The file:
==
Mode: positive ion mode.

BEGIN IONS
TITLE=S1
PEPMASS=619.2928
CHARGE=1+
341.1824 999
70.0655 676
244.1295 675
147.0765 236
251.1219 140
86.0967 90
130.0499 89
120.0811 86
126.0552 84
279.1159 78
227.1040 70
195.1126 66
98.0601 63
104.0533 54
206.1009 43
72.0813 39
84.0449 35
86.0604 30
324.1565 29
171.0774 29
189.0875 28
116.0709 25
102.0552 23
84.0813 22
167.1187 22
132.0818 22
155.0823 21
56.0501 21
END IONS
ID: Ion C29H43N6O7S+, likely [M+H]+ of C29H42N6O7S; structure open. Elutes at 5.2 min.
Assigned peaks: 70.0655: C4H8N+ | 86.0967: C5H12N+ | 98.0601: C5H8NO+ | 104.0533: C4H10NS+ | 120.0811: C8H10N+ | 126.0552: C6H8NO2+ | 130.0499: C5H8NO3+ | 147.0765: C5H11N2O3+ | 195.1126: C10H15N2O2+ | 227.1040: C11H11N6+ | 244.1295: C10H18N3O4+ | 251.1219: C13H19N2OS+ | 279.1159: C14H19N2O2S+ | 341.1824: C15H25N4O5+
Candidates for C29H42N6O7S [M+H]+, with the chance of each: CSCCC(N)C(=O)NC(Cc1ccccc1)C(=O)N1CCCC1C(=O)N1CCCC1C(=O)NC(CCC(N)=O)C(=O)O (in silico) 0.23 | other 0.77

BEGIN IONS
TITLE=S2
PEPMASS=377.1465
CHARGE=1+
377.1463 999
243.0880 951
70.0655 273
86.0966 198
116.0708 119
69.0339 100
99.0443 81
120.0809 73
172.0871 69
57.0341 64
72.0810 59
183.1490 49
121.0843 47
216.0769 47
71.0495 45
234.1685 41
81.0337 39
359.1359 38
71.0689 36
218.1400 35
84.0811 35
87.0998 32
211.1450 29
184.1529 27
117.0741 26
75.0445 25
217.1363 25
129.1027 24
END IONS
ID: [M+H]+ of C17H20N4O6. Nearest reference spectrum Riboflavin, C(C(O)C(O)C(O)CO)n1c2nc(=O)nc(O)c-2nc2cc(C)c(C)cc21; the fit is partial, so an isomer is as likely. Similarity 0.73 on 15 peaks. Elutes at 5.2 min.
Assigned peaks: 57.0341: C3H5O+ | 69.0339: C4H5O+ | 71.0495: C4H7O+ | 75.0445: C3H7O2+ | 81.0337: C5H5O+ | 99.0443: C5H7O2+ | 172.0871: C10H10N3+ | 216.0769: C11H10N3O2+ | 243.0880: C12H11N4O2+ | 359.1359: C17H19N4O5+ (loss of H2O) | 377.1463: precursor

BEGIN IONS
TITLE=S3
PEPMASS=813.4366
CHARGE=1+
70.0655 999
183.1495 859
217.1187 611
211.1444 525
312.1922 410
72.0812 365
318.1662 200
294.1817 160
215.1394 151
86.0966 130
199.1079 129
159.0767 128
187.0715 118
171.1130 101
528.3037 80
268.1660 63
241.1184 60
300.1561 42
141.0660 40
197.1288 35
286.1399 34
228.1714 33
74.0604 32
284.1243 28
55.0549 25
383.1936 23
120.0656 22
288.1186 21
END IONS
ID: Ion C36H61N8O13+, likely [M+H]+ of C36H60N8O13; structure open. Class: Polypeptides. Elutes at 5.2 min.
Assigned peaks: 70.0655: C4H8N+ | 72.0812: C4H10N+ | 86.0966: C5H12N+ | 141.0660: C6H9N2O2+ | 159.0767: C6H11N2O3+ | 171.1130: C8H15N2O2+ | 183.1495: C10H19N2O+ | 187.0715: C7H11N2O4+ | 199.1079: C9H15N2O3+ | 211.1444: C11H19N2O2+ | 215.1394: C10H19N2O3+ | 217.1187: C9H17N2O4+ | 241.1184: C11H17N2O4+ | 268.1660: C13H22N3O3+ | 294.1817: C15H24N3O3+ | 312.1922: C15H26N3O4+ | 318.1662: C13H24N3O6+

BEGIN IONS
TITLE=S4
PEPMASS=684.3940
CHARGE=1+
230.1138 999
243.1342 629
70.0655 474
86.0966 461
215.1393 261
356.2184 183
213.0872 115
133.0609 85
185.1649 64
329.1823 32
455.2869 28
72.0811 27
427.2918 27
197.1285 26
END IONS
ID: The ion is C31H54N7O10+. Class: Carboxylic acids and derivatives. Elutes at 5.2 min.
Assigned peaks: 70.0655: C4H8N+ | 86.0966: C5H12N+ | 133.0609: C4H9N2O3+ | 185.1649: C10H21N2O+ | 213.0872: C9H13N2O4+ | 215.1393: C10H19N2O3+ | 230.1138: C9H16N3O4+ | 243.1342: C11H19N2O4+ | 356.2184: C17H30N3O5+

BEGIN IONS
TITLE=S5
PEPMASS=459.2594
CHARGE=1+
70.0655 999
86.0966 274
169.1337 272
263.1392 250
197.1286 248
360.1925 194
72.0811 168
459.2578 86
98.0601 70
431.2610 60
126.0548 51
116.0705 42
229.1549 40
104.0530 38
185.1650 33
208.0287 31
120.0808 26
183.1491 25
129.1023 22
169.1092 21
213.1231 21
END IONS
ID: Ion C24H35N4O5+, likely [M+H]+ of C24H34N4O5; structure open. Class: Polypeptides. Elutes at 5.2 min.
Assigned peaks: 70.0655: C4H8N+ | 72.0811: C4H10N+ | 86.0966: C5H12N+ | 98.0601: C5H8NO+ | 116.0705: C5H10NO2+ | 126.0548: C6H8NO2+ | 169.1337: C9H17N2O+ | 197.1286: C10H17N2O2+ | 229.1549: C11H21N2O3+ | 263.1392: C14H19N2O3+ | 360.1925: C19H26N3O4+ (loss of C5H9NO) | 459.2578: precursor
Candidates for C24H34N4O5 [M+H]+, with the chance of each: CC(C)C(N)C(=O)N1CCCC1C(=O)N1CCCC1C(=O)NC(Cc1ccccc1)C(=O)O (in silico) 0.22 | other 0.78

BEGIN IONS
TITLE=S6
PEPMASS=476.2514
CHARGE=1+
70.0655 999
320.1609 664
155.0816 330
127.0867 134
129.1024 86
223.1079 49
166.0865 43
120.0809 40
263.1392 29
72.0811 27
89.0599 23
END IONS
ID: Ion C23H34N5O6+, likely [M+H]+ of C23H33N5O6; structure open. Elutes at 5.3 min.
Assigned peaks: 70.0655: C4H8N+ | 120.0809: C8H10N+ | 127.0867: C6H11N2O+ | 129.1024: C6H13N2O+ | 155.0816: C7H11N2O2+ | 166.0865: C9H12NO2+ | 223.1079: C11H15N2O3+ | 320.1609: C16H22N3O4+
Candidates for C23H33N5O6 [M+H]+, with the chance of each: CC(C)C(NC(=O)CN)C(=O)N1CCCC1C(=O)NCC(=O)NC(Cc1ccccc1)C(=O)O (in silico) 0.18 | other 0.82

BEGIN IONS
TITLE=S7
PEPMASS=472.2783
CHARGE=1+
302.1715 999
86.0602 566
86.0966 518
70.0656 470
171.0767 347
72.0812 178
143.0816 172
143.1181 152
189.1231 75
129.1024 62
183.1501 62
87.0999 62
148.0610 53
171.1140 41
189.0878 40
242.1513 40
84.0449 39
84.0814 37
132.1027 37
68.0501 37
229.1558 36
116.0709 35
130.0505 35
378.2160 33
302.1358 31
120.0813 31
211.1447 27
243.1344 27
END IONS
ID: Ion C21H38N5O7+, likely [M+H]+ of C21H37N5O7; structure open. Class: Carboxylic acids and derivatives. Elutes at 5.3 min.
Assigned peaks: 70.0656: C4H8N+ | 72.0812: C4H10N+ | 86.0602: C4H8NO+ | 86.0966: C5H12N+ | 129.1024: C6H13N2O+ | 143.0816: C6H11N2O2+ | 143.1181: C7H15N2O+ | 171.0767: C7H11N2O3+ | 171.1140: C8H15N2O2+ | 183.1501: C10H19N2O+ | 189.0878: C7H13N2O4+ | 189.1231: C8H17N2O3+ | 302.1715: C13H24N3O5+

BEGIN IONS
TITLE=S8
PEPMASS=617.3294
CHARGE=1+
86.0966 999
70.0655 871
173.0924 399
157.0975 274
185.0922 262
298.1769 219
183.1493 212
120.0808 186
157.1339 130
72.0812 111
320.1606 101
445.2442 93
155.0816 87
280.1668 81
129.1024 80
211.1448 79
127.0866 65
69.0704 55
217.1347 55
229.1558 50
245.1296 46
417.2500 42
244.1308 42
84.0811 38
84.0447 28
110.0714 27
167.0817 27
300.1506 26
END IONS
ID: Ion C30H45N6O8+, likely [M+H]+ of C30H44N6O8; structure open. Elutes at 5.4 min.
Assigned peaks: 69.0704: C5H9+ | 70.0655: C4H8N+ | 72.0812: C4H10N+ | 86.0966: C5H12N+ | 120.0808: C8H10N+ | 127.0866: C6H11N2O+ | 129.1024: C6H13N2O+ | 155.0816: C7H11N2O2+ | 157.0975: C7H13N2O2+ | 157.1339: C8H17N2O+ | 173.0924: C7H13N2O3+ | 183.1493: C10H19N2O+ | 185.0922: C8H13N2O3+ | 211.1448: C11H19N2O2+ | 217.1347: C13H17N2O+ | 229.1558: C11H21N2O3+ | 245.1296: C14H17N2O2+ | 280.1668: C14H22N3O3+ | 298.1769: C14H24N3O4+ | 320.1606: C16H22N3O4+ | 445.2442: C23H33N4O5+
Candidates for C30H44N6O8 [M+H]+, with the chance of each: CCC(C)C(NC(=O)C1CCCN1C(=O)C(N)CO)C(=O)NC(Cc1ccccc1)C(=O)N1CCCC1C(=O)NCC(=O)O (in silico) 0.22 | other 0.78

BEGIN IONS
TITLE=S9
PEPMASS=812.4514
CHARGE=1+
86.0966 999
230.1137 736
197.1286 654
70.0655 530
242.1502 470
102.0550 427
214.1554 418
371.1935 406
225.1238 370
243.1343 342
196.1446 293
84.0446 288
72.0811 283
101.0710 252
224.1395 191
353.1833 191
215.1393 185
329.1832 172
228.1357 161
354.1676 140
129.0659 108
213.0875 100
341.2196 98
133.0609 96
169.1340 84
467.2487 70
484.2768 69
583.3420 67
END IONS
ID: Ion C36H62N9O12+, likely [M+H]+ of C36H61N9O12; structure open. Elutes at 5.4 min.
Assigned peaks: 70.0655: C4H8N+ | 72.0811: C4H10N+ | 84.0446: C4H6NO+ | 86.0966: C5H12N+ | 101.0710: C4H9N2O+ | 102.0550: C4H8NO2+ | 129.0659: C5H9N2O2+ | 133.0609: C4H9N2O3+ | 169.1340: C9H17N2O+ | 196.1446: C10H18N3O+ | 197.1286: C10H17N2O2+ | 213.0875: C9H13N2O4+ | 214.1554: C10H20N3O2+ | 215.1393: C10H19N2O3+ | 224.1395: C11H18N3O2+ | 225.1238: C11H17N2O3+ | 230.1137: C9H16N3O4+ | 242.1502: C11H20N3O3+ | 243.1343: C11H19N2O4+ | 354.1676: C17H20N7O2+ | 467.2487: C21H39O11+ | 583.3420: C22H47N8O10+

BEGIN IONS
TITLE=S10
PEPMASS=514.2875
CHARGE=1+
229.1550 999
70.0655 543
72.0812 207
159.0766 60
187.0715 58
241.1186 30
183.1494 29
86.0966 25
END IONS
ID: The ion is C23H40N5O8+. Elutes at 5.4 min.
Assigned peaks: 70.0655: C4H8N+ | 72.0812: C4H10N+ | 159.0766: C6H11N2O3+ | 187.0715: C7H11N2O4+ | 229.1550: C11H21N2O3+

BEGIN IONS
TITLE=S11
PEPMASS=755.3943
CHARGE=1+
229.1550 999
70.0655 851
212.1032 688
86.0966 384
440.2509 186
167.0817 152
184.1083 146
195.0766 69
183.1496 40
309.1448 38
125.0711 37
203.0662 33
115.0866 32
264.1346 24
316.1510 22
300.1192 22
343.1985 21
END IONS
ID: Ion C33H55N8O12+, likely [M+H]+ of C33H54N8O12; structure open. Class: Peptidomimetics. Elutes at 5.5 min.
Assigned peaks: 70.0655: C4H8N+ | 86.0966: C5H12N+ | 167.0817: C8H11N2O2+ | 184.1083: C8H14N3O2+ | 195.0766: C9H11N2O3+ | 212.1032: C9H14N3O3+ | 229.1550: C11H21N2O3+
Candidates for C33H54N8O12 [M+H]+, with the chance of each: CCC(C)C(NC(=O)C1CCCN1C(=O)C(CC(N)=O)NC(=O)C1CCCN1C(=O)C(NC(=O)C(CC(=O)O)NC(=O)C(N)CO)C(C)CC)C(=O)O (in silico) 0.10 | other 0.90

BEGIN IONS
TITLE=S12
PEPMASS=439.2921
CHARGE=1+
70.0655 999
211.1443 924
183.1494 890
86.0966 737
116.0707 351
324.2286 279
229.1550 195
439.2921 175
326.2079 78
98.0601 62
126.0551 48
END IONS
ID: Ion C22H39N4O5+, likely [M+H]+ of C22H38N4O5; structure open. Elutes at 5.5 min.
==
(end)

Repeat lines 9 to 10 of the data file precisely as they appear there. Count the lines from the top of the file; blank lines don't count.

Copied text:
147.0765 236
251.1219 140